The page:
The metagenomics approach is rapidly transitioning into a mainstream tool in microbial ecology.
However, there is a need for approaches to reconstruct and analyse challenging mixtures of prokaryotic (bacterial and archaeal) community sequence data along with the genomes of other understudied organisms (viruses and microeukaryotes). The Environmental Microbiomes project looks to meet this need by providing clear methods and guidelines.
The Environmental Microbiomes project encompasses three work streams:
- Microorganisms and microbial strain heterogeneity
- Microeukaryotes (tiny multicellular organisms).
The project will develop best practice guidelines for DNA and RNA virome analysis using metagenomic and metatranscriptomic data. This work capitalises on aquatic sequence data and virus genomes generated from the Environmental Metagenomics project. Additionally, two model systems will be used to explore environmental microbial strain heterogeneity to improve genome assemblies and assess ecological distributions and functions. Finally, a protocol will be developed to generate and analyse microeukaryote chromosomal and organelle genomes from metagenomic data.
The project aligns with key objectives for Genomics Aotearoa capability building and advanced genomics research, through the contribution of step-by-step workflows and hands-on-training, and research at the leading edge of microbial ecology.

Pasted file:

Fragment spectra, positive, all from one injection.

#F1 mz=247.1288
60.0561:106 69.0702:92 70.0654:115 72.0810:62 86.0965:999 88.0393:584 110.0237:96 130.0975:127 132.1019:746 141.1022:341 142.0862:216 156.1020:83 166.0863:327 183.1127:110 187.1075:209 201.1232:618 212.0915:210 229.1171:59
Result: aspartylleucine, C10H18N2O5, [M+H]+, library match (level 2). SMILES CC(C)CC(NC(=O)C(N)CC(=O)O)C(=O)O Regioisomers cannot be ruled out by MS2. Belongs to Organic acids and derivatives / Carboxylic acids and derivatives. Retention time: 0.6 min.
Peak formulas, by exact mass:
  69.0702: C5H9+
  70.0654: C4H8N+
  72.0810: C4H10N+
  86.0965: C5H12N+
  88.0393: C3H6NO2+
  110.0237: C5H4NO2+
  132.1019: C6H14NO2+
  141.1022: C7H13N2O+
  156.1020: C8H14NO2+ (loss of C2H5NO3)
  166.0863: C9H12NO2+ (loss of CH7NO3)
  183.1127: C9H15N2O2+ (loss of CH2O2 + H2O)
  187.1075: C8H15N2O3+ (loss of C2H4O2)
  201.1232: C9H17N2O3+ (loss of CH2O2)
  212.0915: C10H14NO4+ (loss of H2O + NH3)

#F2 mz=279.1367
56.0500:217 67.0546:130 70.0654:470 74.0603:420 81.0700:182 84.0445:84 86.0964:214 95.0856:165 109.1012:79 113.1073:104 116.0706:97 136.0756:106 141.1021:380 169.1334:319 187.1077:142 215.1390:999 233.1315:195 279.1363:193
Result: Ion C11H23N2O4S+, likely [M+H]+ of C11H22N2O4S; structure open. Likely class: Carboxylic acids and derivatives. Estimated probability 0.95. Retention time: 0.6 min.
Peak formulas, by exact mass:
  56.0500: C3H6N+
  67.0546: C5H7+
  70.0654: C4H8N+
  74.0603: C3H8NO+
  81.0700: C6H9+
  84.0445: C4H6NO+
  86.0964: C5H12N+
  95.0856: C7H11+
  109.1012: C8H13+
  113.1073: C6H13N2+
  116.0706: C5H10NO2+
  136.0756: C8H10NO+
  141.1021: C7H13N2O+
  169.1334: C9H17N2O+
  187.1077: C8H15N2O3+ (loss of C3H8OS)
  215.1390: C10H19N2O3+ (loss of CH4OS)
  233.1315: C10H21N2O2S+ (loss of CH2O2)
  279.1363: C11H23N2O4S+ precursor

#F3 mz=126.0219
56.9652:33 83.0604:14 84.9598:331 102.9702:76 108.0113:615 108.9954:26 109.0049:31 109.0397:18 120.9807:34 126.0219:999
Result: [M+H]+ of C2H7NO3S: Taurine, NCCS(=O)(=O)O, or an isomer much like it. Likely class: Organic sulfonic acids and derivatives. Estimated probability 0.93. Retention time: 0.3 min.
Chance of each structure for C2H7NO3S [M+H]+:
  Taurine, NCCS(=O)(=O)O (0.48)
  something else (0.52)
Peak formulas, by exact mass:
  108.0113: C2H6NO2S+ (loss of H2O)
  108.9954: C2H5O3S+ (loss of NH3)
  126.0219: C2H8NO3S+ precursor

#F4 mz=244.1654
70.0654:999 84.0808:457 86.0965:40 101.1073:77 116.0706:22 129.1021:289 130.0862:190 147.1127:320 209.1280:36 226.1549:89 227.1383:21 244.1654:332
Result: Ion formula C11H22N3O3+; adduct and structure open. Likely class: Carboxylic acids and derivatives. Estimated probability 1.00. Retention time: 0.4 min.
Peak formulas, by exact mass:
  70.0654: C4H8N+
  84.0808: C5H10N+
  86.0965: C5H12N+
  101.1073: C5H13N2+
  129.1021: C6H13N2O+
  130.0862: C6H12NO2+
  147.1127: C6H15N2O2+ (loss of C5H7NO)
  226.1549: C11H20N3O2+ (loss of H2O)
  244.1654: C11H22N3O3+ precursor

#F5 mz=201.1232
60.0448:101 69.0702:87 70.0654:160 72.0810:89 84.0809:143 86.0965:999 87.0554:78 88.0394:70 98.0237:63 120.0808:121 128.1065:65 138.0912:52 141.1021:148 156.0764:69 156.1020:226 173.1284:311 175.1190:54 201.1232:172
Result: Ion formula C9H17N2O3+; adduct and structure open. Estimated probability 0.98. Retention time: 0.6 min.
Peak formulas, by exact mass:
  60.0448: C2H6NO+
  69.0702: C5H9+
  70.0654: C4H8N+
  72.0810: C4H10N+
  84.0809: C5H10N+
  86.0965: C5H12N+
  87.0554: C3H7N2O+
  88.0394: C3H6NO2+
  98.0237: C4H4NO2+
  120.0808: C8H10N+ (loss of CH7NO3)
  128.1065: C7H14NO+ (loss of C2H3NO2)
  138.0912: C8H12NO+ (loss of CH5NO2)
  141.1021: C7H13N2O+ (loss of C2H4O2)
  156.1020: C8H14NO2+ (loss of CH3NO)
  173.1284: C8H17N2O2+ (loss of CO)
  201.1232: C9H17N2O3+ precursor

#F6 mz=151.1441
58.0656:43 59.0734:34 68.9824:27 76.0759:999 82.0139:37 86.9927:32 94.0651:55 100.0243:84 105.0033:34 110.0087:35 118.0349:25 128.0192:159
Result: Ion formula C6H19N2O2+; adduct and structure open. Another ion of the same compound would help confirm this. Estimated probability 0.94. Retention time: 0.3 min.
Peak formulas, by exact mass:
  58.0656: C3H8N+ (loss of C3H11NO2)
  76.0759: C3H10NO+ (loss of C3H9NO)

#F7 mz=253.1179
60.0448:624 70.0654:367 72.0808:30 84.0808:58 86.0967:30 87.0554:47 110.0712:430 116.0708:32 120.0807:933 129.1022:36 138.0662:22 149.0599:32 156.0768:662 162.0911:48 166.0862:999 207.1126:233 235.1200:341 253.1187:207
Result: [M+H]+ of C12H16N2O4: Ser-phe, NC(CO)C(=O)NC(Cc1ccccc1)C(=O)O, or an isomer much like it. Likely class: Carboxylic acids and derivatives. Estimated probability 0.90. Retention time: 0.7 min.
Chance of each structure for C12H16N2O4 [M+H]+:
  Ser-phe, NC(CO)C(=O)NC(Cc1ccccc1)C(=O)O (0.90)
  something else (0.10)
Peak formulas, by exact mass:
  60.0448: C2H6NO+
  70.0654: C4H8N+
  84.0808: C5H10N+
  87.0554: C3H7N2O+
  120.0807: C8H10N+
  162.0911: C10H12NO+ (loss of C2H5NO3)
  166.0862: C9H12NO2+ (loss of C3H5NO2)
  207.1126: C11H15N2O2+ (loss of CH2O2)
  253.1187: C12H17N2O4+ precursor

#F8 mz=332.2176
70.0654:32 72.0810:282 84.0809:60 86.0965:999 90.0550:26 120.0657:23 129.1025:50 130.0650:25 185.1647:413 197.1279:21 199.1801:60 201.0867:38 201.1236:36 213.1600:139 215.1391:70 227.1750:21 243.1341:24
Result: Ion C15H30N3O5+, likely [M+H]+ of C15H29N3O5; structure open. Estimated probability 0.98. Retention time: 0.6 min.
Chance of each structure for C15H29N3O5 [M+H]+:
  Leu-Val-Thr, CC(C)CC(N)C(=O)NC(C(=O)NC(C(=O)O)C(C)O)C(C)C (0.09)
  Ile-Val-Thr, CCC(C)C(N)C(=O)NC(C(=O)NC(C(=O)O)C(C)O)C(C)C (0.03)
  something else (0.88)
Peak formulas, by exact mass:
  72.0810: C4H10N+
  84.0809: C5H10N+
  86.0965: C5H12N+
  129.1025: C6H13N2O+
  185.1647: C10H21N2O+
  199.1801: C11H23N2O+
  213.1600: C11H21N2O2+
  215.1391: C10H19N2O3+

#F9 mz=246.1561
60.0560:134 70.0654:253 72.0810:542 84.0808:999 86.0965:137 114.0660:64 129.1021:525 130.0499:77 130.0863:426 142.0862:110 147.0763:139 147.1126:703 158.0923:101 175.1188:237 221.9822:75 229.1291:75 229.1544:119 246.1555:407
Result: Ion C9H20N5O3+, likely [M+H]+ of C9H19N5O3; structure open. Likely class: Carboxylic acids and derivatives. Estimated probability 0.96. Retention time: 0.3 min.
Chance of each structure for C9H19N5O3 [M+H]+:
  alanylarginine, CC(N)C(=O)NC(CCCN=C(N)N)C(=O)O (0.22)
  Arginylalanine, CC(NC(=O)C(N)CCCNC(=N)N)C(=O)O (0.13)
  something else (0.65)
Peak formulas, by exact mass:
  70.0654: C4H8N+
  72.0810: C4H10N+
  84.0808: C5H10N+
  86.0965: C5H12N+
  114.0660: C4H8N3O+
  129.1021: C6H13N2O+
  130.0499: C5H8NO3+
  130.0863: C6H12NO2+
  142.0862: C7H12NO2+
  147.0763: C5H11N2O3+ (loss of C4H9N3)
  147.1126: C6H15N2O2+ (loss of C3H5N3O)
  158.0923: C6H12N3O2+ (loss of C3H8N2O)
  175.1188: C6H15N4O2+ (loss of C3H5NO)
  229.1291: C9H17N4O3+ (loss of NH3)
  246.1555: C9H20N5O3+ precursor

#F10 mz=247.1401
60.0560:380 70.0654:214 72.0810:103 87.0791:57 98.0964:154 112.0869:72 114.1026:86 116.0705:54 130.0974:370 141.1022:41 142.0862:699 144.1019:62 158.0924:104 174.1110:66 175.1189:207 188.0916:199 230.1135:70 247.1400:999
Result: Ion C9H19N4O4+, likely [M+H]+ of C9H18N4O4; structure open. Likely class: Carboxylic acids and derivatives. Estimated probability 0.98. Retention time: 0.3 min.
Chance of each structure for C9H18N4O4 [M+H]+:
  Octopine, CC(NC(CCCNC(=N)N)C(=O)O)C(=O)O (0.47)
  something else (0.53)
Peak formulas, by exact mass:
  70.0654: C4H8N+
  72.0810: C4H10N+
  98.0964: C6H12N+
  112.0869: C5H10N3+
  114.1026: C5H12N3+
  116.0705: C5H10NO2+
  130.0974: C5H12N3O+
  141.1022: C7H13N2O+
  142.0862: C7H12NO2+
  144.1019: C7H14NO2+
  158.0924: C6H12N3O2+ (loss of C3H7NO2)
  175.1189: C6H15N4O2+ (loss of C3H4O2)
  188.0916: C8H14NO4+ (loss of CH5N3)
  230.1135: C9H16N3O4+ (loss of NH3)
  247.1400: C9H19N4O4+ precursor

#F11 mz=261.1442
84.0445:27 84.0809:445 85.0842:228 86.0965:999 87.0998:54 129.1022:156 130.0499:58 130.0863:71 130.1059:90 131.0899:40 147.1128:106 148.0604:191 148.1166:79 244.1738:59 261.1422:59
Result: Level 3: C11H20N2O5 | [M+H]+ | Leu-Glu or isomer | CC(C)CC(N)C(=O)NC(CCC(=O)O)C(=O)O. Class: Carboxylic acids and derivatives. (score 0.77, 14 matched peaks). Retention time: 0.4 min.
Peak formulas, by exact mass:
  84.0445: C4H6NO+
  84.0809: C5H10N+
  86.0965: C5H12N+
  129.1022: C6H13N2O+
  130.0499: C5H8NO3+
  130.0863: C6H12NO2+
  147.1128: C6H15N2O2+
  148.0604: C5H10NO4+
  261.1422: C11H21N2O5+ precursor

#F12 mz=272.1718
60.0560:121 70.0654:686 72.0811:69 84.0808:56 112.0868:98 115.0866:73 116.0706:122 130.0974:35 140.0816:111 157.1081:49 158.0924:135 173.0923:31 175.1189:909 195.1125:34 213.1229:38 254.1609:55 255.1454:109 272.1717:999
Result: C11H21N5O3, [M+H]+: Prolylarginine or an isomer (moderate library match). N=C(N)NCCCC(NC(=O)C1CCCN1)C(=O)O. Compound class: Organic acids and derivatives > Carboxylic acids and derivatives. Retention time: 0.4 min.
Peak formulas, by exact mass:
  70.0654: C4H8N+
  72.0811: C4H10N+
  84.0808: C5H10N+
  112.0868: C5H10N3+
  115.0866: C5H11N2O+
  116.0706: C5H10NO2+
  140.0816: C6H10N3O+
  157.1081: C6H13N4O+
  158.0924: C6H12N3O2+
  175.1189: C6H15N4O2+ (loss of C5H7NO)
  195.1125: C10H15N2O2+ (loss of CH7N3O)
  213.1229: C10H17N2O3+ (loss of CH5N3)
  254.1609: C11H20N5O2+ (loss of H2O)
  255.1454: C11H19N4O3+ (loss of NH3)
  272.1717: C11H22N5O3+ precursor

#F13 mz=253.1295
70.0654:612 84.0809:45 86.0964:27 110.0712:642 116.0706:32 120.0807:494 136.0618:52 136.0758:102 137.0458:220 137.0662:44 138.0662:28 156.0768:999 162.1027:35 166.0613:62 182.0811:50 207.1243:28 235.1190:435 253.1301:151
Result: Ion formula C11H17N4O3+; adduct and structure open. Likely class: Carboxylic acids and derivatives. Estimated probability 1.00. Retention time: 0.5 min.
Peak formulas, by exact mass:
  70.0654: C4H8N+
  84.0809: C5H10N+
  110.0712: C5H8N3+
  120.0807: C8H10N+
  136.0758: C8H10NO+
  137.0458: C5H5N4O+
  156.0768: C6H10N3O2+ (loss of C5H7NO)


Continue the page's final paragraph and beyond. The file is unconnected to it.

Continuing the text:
- Provide step-by-step guidelines in virome genome identification and annotation on github.
- Provide methods for recovering challenging prokaryotic genomes on github.
- Provision of step-by-step guidelines in eukaryote genome assembly, binning and analysis on github.
- Kim Handley (University of Auckland) – lead researcher
- Gavin Lear (University of Auckland)
- Michael Hoggard (University of Auckland)
- Jemma Geoghegan (University of Otago)
- Murray Cox (Massey University)
- Maui Hudson ( University of Waikato)
- Hwee Sze Tee (University of Auckland)
- Chanenath Sriaporn (University of Auckland)
- Jian Shen Boey (University of Auckland)
- Carmen Astudillo-Garcia (University of Auckland)
- Annie West (University of Auckland)
- Esme Spoelstra (University of Auckland)
- Sophie Palmer Dale (University of Auckland)
- Millie Ram (University of Auckland)